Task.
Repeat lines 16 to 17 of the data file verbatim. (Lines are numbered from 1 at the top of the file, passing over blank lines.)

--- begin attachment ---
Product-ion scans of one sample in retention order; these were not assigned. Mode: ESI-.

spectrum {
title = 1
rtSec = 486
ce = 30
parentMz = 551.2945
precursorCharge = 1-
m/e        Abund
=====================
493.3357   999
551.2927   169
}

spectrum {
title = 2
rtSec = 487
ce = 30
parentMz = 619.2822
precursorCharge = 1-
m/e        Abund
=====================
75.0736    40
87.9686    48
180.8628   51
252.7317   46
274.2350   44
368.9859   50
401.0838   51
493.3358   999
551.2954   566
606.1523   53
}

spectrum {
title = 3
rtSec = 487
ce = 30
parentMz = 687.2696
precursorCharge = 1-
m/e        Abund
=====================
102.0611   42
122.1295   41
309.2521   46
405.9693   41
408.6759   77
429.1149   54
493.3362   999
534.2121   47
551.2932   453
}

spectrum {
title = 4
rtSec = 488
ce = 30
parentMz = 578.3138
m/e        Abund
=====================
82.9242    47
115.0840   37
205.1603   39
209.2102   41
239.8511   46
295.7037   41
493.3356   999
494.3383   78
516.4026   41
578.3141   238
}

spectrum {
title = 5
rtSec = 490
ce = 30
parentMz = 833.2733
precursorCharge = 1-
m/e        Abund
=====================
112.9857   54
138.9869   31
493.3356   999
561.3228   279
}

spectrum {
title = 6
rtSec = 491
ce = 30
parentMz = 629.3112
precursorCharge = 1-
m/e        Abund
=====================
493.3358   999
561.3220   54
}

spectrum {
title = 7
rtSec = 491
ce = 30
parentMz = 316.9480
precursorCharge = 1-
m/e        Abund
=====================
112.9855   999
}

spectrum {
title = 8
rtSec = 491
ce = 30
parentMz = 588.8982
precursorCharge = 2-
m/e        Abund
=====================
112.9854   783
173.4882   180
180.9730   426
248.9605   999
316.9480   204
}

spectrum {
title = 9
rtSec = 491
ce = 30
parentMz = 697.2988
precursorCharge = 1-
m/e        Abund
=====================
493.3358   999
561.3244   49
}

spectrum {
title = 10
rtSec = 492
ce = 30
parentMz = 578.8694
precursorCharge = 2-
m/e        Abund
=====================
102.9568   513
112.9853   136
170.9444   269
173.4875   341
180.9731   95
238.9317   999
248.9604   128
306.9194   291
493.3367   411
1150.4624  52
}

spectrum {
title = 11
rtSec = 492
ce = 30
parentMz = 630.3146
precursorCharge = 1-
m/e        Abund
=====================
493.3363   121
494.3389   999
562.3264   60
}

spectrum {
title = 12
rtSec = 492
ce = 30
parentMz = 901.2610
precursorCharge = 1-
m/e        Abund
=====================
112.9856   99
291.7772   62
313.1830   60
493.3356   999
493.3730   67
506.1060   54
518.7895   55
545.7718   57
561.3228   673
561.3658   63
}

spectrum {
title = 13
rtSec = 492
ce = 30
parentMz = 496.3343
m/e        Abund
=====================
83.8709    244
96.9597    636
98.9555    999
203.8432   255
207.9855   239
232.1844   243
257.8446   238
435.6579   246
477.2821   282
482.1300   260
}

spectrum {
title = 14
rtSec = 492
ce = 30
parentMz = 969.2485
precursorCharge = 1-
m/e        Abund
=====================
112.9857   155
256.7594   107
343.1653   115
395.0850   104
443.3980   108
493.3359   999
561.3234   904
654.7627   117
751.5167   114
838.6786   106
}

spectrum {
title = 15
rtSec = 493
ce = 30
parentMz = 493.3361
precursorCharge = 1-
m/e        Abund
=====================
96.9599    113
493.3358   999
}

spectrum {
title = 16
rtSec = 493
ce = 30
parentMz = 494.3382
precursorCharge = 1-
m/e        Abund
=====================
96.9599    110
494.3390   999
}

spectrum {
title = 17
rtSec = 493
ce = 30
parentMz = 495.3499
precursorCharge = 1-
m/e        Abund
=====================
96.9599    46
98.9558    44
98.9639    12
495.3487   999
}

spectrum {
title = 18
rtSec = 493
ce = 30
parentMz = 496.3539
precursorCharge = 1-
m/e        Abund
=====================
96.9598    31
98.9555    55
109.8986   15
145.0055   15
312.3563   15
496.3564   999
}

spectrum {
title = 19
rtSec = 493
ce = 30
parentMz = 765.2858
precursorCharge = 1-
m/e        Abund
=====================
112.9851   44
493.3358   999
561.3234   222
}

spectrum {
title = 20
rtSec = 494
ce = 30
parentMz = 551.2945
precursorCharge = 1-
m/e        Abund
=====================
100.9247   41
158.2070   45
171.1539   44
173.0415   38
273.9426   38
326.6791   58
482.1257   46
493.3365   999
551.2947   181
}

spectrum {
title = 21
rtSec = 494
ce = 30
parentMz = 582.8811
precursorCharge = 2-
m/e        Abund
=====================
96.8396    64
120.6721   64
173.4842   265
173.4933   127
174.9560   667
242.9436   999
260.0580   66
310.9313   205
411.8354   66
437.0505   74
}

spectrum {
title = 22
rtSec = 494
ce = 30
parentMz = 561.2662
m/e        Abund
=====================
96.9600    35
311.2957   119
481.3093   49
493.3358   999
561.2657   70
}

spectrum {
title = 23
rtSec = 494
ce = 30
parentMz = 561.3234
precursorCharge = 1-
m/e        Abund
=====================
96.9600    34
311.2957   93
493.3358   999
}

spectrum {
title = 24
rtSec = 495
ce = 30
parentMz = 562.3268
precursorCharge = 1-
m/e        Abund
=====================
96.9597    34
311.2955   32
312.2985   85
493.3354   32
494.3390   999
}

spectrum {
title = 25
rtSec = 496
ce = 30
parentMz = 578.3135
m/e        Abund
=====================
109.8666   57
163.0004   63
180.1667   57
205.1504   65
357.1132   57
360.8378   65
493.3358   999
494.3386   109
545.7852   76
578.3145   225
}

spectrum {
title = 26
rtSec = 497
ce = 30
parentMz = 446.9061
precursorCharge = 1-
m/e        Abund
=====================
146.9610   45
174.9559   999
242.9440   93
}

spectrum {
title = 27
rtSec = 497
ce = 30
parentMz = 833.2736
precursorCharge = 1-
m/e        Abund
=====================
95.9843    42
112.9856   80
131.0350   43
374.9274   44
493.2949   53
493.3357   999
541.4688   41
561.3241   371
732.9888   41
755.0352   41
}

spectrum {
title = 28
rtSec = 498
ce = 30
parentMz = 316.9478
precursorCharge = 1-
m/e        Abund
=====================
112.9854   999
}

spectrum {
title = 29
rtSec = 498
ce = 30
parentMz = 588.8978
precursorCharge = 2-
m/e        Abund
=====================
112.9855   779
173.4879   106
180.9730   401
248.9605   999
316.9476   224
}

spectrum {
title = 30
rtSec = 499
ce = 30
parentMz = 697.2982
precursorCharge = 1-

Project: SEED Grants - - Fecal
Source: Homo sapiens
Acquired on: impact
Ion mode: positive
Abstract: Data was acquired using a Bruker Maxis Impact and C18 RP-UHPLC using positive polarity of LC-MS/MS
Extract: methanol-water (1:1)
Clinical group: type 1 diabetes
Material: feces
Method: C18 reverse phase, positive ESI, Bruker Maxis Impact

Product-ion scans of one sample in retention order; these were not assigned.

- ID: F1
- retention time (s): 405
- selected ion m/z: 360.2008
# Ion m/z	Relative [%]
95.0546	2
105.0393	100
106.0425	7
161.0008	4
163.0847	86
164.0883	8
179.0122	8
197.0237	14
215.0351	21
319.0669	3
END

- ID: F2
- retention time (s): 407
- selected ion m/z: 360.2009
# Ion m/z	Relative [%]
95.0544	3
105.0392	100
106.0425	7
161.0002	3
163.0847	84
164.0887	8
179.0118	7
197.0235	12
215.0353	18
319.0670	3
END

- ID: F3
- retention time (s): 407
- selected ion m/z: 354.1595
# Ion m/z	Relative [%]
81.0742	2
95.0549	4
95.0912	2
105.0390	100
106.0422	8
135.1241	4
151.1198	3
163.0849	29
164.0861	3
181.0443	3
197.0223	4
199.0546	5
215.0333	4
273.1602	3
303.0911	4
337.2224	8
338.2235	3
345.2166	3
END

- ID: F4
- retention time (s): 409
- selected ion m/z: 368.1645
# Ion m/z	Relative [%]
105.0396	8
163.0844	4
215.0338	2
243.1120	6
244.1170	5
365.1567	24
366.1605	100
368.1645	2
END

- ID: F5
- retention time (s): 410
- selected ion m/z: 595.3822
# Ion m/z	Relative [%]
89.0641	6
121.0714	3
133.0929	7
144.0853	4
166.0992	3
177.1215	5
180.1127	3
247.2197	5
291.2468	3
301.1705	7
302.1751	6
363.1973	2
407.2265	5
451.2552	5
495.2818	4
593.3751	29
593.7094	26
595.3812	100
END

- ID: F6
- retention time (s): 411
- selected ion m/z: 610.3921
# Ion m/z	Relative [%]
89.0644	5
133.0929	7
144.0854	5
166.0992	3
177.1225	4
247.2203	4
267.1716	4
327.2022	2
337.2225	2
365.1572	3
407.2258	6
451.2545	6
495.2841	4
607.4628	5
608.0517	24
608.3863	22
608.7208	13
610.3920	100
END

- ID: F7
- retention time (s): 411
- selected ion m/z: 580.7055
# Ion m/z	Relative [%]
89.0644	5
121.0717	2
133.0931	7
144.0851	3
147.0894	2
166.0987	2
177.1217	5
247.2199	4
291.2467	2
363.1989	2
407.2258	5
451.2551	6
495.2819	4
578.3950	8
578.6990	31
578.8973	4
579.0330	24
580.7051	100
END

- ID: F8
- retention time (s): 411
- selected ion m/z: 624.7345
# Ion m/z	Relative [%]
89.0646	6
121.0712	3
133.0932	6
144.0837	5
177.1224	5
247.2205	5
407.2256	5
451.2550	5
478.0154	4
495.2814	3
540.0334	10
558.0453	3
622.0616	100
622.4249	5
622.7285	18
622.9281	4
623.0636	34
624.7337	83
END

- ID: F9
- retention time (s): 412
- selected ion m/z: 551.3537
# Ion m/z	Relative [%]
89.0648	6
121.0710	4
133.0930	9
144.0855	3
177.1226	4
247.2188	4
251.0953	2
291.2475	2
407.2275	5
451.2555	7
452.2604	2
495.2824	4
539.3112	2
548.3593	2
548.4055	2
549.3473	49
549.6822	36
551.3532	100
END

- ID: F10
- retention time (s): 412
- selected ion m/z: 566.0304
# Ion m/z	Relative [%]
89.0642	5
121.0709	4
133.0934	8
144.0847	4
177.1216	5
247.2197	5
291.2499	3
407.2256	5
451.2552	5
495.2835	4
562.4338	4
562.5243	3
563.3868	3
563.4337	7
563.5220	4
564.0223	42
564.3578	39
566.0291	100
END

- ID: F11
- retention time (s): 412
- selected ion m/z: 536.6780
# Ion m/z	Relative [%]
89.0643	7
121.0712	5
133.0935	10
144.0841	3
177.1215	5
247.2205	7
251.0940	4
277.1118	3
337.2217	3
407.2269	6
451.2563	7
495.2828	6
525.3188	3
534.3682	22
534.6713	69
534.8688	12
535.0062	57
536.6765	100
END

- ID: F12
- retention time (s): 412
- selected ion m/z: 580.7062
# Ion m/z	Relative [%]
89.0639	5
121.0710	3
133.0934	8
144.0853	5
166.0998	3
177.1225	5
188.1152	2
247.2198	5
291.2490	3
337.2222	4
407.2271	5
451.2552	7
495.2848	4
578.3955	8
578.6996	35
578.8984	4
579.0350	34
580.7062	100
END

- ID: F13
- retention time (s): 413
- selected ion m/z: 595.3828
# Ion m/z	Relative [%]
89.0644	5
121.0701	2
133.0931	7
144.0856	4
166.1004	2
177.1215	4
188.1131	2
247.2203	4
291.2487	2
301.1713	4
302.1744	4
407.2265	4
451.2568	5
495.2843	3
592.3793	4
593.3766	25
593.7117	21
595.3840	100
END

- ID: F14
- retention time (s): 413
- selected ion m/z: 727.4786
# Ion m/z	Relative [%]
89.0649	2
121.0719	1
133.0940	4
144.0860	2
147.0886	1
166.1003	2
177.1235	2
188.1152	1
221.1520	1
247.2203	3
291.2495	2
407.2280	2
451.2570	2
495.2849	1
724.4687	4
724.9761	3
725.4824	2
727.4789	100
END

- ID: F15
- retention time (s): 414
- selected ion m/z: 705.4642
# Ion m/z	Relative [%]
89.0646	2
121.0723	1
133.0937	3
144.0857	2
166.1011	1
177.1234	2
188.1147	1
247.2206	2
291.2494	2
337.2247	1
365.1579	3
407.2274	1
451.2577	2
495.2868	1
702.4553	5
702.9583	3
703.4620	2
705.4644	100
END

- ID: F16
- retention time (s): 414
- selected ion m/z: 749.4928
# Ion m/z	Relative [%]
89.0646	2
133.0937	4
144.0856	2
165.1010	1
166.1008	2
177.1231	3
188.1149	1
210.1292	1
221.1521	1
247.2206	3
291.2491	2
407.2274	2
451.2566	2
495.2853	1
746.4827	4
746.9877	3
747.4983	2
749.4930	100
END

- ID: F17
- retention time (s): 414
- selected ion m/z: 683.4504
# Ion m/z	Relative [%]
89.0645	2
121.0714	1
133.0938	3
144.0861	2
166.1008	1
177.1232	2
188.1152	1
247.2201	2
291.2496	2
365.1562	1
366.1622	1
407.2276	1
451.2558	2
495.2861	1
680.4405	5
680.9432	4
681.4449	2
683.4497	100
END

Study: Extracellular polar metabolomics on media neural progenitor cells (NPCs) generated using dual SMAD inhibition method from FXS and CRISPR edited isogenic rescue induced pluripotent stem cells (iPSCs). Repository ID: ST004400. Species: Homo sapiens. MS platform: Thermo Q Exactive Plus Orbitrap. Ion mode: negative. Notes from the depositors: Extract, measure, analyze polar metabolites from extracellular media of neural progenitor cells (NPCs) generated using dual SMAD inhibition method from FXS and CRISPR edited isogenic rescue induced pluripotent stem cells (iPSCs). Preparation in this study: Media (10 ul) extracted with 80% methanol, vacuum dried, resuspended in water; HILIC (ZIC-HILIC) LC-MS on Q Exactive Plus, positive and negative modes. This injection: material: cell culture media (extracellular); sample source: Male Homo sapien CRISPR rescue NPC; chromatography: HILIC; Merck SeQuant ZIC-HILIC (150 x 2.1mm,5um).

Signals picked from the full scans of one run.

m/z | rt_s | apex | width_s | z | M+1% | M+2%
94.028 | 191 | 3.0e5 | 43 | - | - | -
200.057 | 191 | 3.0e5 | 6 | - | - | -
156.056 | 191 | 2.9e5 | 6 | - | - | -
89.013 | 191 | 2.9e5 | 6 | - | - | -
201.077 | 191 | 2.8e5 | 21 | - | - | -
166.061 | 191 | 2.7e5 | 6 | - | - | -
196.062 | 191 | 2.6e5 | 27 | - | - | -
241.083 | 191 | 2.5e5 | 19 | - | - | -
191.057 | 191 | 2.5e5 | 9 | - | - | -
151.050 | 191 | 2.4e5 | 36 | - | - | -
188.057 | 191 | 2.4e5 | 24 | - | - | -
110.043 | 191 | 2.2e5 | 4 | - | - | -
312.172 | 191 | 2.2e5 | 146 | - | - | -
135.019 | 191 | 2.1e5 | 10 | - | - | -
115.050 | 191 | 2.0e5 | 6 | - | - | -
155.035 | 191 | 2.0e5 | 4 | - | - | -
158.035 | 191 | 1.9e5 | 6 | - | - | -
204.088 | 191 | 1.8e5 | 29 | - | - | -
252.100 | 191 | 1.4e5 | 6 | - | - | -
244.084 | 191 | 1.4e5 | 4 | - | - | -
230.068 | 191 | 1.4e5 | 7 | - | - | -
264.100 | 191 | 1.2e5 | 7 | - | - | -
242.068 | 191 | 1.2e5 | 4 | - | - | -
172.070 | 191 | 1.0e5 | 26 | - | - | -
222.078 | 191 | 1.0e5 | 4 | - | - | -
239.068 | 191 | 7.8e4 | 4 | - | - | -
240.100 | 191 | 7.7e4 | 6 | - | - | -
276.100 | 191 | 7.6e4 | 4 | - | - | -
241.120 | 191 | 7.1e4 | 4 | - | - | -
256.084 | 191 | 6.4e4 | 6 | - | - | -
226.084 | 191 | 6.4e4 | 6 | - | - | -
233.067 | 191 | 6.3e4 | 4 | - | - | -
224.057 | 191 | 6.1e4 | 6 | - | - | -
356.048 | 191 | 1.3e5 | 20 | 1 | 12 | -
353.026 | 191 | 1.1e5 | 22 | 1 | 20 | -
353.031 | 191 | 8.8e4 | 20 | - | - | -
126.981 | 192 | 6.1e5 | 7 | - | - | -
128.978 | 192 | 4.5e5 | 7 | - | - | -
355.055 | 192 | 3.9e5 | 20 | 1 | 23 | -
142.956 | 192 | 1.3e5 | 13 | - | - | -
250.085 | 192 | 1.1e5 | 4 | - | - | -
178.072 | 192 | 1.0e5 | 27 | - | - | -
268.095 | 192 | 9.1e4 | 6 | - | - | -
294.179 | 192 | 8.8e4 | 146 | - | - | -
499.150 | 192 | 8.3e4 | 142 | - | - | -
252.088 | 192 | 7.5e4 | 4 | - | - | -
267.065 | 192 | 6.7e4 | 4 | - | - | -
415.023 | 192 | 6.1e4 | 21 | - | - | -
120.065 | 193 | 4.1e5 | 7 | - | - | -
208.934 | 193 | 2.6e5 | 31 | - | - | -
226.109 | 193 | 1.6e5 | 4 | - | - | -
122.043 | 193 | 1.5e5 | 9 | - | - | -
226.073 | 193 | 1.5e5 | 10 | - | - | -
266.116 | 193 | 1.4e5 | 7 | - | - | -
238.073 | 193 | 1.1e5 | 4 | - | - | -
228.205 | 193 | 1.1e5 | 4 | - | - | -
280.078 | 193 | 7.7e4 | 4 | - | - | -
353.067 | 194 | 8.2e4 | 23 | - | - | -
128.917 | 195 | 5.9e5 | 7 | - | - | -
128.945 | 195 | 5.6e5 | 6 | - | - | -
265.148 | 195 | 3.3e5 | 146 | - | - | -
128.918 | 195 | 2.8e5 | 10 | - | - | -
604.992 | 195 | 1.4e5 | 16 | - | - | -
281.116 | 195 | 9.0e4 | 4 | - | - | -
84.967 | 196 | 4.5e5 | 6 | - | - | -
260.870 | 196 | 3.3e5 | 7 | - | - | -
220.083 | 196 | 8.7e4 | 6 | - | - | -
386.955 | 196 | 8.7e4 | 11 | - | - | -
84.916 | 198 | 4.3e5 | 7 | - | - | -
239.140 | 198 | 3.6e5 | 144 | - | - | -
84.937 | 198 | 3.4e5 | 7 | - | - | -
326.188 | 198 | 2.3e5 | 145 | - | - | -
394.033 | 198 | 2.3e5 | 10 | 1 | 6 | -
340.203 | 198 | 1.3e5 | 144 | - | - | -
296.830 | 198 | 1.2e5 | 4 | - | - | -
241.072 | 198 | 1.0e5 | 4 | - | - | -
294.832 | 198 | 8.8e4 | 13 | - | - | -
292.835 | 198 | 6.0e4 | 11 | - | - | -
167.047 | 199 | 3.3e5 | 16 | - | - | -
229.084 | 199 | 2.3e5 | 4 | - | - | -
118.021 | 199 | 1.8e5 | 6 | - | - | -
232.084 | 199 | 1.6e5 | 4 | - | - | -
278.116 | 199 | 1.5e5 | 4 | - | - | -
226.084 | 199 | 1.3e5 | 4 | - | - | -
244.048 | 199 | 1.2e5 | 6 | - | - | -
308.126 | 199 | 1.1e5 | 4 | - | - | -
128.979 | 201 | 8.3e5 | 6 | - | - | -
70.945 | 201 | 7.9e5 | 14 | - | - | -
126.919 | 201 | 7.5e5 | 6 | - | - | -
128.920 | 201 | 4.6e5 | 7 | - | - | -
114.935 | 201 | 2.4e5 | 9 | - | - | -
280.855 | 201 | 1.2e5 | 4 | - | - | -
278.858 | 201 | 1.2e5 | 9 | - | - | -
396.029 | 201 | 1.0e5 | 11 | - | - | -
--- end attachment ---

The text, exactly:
ce = 30
parentMz = 619.2822